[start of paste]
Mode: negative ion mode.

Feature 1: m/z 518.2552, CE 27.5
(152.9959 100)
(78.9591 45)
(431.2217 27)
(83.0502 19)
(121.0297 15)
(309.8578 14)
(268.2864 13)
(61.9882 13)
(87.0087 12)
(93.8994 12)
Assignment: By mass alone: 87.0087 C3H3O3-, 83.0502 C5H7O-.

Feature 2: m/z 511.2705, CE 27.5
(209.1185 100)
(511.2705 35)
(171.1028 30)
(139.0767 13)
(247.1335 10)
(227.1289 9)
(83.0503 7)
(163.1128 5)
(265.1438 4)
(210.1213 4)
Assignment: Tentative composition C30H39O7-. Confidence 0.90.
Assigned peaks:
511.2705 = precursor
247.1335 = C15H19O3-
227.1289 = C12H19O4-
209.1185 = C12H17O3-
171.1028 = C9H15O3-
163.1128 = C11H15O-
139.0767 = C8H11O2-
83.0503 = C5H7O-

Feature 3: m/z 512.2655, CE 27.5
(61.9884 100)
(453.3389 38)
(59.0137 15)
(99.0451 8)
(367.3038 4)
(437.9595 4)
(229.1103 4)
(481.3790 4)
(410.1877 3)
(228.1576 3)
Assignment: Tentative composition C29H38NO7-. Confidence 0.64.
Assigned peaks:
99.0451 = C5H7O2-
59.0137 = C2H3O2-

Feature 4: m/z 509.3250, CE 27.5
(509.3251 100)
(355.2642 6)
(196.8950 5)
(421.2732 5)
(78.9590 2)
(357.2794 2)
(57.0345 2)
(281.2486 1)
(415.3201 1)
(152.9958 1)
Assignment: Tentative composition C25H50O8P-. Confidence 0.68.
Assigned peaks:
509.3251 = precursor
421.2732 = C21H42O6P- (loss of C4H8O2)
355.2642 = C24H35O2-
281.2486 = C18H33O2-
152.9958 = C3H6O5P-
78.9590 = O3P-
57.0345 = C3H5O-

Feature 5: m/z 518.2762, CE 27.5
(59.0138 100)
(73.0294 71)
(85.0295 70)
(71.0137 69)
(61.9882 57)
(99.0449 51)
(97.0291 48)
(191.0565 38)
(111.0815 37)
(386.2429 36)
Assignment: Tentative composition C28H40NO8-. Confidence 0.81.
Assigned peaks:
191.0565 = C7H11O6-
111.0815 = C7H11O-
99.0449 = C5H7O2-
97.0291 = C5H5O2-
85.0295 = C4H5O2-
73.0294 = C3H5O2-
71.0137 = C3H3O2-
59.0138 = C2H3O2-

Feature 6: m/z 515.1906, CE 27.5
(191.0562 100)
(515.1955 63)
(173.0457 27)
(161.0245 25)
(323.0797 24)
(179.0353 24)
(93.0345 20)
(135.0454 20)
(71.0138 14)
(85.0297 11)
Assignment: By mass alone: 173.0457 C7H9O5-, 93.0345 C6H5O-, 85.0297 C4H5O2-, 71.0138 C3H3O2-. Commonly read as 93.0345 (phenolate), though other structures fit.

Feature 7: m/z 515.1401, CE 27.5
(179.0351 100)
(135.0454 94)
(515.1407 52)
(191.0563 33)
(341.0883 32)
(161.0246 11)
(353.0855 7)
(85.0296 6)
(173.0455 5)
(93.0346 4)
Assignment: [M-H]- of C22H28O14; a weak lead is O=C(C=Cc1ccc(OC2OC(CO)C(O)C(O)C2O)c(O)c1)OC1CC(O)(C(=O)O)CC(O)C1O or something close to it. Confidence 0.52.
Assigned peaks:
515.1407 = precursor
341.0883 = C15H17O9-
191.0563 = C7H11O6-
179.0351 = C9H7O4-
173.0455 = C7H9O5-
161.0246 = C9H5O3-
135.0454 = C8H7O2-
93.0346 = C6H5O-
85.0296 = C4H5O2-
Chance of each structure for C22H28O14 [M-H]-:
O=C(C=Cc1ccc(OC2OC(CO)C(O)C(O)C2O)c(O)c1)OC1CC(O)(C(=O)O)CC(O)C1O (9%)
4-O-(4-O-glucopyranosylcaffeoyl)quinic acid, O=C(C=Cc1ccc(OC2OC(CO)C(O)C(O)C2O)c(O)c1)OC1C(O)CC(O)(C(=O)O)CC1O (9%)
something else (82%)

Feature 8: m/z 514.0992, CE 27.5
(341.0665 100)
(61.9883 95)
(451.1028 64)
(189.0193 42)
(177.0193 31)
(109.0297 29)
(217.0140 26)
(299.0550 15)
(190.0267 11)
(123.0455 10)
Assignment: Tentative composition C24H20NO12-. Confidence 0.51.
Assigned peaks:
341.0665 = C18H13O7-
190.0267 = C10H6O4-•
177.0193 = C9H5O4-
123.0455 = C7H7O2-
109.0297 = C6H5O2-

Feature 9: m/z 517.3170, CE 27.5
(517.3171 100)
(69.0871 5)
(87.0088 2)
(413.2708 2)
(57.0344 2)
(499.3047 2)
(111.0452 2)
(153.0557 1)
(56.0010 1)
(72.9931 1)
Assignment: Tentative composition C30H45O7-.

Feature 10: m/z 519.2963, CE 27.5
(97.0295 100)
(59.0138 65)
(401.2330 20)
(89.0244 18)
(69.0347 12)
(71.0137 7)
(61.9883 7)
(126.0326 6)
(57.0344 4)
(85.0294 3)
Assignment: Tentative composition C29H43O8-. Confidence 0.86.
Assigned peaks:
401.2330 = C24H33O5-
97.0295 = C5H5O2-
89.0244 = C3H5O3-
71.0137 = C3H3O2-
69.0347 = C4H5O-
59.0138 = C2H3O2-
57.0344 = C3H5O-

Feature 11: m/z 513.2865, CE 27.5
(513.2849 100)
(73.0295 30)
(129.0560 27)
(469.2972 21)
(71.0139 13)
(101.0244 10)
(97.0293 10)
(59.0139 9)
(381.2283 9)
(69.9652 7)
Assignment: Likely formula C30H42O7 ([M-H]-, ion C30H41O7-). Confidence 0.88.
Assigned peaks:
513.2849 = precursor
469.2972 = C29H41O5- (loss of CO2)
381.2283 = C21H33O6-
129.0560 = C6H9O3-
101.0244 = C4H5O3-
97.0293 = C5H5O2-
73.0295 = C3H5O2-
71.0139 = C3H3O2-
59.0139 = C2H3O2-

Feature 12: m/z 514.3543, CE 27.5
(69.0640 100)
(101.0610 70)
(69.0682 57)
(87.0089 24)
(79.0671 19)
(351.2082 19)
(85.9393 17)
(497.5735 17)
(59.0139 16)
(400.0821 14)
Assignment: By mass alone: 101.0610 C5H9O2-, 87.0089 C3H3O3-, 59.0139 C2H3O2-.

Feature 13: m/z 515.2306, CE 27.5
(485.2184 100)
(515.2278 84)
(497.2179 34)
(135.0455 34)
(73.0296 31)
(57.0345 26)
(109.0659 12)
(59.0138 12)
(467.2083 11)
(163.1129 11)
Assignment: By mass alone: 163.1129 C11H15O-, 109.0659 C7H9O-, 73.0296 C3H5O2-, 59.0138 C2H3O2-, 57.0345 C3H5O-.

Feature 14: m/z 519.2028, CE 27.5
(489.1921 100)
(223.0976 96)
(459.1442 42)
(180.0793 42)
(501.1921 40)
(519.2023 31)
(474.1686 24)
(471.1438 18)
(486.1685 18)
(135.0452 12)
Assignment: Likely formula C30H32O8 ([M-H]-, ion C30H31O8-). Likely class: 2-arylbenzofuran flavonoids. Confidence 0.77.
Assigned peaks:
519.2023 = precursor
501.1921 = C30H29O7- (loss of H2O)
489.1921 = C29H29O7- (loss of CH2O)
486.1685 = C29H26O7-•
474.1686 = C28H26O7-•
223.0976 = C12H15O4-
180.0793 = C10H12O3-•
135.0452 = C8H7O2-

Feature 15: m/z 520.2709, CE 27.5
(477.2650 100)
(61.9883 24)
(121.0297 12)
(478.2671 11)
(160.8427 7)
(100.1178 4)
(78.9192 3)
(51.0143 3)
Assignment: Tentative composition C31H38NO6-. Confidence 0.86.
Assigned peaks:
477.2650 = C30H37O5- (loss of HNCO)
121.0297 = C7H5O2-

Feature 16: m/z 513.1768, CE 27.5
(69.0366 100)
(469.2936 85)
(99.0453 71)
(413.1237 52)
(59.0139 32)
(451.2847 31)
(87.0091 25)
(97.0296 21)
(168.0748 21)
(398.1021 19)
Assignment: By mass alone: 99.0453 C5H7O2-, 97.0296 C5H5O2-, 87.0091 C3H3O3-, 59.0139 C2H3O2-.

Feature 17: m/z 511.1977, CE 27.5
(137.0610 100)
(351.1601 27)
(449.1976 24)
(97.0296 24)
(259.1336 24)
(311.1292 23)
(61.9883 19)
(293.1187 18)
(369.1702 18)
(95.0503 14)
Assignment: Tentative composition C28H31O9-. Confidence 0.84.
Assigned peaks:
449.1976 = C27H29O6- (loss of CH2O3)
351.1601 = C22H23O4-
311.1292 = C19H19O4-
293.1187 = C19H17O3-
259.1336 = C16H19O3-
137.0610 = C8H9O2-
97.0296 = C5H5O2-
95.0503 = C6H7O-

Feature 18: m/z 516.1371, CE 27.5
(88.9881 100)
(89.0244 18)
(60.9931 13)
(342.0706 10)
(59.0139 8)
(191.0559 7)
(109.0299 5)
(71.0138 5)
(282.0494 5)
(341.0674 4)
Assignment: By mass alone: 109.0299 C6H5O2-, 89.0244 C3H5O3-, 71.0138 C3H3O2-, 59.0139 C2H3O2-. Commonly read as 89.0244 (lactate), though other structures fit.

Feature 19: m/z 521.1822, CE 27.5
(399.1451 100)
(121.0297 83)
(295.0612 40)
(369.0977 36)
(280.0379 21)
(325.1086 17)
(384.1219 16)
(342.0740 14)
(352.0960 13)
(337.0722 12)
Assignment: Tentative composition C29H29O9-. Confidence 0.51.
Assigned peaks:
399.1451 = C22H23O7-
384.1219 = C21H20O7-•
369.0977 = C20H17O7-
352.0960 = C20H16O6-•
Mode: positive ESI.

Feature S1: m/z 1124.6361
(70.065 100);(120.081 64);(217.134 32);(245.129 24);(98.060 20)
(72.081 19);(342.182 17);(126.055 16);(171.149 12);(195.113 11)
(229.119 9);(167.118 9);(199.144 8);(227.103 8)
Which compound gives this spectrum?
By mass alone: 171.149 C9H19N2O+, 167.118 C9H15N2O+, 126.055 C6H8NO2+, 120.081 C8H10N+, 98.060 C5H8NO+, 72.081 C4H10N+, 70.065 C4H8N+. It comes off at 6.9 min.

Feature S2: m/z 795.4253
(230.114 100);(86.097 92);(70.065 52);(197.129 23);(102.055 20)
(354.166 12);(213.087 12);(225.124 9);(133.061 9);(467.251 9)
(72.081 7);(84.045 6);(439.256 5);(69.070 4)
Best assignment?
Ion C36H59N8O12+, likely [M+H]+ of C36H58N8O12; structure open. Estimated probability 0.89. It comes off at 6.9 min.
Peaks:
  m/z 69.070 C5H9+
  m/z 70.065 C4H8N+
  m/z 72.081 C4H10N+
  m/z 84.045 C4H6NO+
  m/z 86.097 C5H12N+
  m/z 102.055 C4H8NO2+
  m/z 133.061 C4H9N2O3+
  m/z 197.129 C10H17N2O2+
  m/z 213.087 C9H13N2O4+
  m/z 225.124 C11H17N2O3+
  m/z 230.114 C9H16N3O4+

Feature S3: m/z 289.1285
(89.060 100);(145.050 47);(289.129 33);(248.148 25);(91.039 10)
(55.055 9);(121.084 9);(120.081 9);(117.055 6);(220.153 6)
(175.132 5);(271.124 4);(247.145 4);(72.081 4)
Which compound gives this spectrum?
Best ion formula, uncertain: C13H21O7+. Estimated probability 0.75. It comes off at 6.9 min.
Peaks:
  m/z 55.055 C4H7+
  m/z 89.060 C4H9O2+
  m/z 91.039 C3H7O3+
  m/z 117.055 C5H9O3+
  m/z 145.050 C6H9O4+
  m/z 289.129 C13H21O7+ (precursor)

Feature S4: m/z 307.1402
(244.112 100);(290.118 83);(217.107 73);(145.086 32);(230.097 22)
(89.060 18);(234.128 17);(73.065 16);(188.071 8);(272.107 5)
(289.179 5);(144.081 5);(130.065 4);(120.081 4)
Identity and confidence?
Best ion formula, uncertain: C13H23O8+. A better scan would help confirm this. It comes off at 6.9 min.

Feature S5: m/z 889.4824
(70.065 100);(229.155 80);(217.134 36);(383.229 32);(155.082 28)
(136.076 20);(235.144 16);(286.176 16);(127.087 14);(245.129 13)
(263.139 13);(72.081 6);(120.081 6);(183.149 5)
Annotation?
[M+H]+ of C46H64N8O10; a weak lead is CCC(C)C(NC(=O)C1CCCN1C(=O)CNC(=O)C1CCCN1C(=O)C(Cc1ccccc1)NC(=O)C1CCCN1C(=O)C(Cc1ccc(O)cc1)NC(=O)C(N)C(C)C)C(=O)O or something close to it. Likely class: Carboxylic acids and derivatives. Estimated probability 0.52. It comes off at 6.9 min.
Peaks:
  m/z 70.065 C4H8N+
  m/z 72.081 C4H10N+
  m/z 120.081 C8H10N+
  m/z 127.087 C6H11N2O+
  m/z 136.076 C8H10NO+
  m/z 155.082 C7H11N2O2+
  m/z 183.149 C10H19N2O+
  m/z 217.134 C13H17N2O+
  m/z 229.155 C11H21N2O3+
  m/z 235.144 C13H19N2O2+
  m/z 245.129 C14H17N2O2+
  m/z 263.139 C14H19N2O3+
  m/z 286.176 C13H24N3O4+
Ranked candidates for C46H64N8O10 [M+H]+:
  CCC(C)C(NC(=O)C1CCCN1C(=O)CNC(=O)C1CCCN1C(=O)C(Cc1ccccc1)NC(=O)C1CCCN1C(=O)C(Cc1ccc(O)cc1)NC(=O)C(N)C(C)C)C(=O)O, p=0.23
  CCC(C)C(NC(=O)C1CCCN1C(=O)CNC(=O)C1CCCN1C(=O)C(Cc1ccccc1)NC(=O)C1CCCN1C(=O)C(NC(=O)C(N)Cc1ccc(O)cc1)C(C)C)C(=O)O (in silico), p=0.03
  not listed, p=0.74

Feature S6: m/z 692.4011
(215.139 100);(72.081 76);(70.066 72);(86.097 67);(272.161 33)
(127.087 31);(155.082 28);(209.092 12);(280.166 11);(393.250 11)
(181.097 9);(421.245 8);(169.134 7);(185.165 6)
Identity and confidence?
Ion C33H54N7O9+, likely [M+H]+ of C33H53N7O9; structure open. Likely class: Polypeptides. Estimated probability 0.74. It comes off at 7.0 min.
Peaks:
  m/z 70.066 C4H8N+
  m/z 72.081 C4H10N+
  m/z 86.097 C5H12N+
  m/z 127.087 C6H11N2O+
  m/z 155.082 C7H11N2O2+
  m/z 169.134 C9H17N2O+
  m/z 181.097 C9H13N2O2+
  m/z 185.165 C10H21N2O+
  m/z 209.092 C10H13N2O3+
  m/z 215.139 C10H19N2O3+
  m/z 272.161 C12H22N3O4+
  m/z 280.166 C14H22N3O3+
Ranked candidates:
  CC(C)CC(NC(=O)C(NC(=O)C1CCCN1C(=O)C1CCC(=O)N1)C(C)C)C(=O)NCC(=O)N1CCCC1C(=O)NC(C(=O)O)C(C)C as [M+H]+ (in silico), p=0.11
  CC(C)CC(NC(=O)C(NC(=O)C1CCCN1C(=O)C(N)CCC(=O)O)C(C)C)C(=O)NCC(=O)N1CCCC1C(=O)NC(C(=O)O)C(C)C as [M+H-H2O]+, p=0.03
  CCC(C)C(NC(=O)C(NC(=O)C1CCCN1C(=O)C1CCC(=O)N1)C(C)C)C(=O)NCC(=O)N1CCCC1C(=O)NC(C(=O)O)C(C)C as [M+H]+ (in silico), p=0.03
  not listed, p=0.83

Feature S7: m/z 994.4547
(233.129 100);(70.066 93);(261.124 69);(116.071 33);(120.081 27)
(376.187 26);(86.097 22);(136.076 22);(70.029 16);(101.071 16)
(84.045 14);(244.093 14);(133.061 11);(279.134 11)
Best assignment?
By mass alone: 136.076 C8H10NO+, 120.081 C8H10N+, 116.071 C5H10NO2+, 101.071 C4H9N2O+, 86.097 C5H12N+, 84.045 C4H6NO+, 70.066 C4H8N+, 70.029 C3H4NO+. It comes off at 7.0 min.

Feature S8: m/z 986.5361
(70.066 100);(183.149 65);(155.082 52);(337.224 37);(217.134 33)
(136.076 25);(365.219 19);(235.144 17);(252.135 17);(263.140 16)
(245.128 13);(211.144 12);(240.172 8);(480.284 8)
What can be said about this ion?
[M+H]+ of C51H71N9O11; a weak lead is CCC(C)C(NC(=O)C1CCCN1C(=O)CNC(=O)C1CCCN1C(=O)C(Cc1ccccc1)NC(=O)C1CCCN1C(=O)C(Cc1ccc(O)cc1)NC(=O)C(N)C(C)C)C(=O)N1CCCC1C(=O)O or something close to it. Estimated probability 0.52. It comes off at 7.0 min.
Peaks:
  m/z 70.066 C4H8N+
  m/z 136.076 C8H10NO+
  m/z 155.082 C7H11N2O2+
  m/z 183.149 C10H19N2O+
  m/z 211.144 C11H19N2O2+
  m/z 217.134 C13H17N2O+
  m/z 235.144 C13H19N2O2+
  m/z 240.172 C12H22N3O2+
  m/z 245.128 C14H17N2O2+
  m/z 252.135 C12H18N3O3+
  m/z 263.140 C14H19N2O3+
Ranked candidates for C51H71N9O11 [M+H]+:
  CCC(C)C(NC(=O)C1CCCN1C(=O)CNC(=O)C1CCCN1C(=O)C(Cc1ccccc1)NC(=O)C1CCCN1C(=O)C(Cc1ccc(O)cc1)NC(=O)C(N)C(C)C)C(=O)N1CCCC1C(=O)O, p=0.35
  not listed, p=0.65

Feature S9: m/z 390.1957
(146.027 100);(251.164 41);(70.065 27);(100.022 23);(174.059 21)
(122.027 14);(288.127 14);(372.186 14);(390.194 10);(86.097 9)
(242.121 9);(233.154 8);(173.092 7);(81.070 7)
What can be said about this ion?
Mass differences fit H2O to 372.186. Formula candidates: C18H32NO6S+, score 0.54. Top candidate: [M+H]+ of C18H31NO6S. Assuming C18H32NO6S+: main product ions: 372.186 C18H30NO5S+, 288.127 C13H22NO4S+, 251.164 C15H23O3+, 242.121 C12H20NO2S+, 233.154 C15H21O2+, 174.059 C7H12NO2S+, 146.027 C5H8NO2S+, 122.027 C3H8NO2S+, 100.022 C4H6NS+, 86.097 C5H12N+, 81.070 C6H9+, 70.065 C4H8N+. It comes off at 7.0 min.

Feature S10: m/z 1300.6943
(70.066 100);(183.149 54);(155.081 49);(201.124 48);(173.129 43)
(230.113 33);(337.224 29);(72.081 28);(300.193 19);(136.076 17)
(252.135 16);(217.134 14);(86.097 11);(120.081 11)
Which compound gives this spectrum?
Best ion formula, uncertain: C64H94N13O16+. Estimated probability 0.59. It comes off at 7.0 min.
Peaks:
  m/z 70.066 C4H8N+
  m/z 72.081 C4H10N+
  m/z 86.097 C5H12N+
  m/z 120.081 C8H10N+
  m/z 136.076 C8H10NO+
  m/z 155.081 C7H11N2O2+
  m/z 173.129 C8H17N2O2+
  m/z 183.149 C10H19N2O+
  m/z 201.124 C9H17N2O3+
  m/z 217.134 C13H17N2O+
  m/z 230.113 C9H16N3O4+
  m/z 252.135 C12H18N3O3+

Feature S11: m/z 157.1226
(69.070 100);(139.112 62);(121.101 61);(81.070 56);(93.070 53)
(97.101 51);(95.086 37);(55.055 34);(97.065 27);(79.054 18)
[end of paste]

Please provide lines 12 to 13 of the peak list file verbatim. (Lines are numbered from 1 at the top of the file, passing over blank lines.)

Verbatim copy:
(93.8994 12)
Assignment: By mass alone: 87.0087 C3H3O3-, 83.0502 C5H7O-.